I have found two meanings for this rule, one practical and one life changing.
First the practical. Left to our own devises we will start our work at the beginning and work our way to the end. Cognitive science explains some of the phenomenon we experience with this approach. The two primary challenges we encounter involve issues of interference and recency. Interference occurs when new or old material will block or interfere with recall. Sometimes the new material is similar enough to the old material as to create a conflicted memory. (This happens a lot in music!) Recency is the principle that we remember the most recent event better than older events. If we start at the beginning and play to the end we will remember the beginning well because it is the beginning and had our clearest focus; and the end almost as well because it is recent. But the middle is some kind of vague muddle of notes we know we played but have no idea what we did.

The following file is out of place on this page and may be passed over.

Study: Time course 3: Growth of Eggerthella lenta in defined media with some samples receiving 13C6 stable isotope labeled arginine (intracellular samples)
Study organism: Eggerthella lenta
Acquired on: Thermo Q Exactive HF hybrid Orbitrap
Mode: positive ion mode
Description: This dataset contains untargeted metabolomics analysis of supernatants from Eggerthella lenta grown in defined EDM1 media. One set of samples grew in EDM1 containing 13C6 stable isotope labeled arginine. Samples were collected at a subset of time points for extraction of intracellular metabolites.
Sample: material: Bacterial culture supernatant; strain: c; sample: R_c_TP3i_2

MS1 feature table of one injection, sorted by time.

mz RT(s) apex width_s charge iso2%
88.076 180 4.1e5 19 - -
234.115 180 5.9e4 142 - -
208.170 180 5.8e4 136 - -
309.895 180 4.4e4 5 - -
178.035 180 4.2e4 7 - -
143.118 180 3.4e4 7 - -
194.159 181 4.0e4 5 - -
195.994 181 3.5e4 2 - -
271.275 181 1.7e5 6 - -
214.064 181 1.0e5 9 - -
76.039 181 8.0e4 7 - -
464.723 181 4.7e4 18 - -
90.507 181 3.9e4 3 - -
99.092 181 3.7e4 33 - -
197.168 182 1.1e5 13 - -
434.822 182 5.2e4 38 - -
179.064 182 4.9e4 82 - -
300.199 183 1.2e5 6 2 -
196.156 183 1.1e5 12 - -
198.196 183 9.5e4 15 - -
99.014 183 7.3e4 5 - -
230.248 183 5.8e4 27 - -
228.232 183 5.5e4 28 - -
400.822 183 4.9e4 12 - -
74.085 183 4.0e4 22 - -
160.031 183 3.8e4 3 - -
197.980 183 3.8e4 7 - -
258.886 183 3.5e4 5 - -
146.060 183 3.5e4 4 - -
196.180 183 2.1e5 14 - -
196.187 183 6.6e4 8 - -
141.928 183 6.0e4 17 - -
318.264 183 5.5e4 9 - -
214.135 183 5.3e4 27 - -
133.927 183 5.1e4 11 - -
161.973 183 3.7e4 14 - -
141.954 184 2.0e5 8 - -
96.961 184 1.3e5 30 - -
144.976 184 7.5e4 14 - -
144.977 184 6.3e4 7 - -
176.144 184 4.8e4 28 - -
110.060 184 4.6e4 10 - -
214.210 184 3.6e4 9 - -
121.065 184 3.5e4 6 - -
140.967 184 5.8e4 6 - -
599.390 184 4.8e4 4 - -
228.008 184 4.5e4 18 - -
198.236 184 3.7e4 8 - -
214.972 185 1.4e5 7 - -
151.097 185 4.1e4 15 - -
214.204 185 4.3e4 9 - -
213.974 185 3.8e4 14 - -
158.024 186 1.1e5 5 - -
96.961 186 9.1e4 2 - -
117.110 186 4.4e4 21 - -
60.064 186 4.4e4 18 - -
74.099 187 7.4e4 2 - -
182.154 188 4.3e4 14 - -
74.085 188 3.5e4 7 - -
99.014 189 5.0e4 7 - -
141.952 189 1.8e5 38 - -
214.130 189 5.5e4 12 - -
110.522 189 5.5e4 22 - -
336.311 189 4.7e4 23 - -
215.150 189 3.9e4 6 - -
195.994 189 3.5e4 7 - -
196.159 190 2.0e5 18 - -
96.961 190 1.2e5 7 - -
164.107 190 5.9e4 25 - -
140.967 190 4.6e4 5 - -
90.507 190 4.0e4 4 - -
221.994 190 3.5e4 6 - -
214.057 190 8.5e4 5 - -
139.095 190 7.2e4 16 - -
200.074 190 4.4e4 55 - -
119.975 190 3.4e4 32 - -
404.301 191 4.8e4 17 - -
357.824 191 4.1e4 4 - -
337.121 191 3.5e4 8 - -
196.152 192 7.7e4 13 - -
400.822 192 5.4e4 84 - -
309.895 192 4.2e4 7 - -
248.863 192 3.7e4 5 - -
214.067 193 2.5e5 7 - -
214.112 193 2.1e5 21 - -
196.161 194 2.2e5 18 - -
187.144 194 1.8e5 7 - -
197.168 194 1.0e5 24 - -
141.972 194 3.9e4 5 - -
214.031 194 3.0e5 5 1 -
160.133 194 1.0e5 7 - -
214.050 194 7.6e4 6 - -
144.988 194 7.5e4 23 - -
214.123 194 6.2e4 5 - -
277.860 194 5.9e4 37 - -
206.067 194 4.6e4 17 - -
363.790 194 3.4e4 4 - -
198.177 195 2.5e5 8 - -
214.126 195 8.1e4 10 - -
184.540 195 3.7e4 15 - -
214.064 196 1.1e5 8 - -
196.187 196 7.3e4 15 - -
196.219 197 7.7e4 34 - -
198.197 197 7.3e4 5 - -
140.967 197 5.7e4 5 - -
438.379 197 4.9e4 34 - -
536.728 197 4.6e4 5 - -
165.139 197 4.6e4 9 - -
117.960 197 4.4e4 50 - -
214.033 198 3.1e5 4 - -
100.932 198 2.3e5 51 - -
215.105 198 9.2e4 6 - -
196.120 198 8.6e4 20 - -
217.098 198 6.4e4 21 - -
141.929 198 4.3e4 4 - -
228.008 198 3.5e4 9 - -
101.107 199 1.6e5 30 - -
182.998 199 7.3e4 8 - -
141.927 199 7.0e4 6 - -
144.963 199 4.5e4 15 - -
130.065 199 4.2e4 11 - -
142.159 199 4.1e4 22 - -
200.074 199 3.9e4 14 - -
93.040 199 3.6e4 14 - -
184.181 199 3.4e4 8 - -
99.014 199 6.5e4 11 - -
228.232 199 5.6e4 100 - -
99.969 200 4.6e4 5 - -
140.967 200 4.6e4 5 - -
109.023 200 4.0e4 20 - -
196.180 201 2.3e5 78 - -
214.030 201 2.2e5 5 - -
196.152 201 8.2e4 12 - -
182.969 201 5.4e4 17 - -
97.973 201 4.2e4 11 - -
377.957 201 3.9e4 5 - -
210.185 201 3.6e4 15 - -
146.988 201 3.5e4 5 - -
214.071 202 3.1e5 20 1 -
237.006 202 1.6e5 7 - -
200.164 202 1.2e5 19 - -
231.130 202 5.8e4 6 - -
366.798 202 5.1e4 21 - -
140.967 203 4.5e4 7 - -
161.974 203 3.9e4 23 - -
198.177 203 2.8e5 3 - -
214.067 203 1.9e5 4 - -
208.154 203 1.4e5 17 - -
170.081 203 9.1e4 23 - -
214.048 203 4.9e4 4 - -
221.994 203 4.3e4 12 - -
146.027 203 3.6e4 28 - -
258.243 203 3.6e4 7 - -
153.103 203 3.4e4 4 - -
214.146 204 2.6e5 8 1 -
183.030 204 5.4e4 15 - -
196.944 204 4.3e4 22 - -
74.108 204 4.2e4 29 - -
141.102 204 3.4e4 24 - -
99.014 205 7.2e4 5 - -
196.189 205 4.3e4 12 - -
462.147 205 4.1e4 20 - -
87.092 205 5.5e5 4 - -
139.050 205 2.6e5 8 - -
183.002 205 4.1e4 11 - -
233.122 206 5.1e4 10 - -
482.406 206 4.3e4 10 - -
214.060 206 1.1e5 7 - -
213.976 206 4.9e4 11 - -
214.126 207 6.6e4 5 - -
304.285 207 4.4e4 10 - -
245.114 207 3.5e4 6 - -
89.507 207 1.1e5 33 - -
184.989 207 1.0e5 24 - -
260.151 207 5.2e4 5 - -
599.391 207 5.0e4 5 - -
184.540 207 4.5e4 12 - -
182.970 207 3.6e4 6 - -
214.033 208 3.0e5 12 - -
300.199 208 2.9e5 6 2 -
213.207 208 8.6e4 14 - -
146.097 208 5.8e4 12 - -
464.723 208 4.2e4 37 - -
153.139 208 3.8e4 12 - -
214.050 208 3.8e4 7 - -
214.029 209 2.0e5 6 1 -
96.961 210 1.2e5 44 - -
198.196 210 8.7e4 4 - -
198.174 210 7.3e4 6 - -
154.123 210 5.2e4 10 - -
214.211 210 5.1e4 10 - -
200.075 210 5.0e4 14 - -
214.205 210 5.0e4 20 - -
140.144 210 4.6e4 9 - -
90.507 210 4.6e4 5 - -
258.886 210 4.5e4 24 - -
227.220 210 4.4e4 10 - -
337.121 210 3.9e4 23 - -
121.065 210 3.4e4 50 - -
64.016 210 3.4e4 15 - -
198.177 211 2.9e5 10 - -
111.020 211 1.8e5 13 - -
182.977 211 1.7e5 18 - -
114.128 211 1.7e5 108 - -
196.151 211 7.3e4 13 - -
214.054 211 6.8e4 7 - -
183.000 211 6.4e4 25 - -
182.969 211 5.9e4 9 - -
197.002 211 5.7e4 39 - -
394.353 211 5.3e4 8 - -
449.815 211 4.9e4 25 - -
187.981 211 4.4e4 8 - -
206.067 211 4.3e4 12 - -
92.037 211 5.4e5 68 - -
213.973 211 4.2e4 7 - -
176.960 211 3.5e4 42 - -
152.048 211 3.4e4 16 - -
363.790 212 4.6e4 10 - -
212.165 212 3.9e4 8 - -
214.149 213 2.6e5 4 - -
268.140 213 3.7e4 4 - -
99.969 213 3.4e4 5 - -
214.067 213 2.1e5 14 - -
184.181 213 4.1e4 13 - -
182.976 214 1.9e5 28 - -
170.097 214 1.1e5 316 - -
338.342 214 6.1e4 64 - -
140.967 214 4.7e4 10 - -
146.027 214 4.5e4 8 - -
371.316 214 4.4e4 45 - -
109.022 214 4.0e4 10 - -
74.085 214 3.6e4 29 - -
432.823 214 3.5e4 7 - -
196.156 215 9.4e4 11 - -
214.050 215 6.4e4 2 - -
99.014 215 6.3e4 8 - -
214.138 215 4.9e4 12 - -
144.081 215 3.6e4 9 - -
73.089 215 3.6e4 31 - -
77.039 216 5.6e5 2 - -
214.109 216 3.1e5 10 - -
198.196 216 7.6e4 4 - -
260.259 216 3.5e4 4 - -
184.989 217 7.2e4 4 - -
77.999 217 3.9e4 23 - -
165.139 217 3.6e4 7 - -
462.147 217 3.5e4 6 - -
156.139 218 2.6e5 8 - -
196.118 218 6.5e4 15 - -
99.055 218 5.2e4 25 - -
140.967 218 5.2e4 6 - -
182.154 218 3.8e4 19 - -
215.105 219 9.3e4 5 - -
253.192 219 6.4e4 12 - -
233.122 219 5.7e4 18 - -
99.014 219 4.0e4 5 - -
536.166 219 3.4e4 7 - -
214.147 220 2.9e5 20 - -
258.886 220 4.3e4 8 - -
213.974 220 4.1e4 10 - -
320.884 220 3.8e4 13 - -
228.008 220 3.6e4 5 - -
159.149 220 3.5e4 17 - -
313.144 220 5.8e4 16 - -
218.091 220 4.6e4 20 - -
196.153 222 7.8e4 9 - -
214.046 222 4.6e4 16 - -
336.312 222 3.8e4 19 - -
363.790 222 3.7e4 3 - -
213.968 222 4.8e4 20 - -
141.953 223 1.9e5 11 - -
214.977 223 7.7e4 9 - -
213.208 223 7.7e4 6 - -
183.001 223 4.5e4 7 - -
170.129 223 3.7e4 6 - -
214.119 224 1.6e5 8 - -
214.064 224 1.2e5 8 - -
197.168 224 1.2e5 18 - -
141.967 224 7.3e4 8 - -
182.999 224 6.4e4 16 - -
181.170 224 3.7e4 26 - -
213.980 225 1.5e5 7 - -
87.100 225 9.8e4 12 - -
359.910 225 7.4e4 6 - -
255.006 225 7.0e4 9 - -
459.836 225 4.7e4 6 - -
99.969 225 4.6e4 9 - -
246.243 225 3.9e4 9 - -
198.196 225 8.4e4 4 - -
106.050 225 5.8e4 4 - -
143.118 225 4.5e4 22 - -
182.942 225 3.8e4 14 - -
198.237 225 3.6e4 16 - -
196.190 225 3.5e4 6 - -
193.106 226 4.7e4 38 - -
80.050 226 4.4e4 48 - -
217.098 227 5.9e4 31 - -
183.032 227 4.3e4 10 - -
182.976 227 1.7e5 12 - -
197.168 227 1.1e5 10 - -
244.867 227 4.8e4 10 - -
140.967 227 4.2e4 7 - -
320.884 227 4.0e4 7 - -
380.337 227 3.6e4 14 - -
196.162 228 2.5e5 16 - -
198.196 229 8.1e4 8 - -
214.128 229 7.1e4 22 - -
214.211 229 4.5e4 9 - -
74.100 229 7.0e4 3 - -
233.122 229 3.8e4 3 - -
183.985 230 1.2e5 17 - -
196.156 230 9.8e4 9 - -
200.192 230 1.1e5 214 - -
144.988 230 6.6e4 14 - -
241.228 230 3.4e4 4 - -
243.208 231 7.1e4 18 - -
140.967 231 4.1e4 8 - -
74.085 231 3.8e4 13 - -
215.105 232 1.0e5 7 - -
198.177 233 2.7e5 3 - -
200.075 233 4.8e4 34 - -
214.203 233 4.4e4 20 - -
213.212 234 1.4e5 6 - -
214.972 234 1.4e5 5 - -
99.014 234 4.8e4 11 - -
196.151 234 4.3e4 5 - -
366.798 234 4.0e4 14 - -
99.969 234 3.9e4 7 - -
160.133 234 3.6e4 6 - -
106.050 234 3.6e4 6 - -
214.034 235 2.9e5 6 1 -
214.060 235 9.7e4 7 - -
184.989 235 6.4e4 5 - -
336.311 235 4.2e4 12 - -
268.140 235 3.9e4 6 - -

If you begin at the end and work backwards toward the beginning; first leaning the last measure and then the next to last measure, playing both; and then adding another measure and so on; each measure has a chance to be the beginning. Your retention of the middle is greatly enhanced.
A few years ago, while reviewing my repertory list I realized that I had learned about 1/3 of Beethoven’s piano sonatas. Into my silly head popped this notion that it would be a good thing to learn and play them all as preludes and postludes at my church. It took several years to complete this project of playing the entire set of sonatas sequentially. When I finally completed the project and had a chance to look back on my work and began to do it again, I had a profound sense of what the poet T. S. Elliot meant by:
“We shall not cease from exploration
And the end of all our exploring
Will be to arrive where we started
And know the place for the first time.”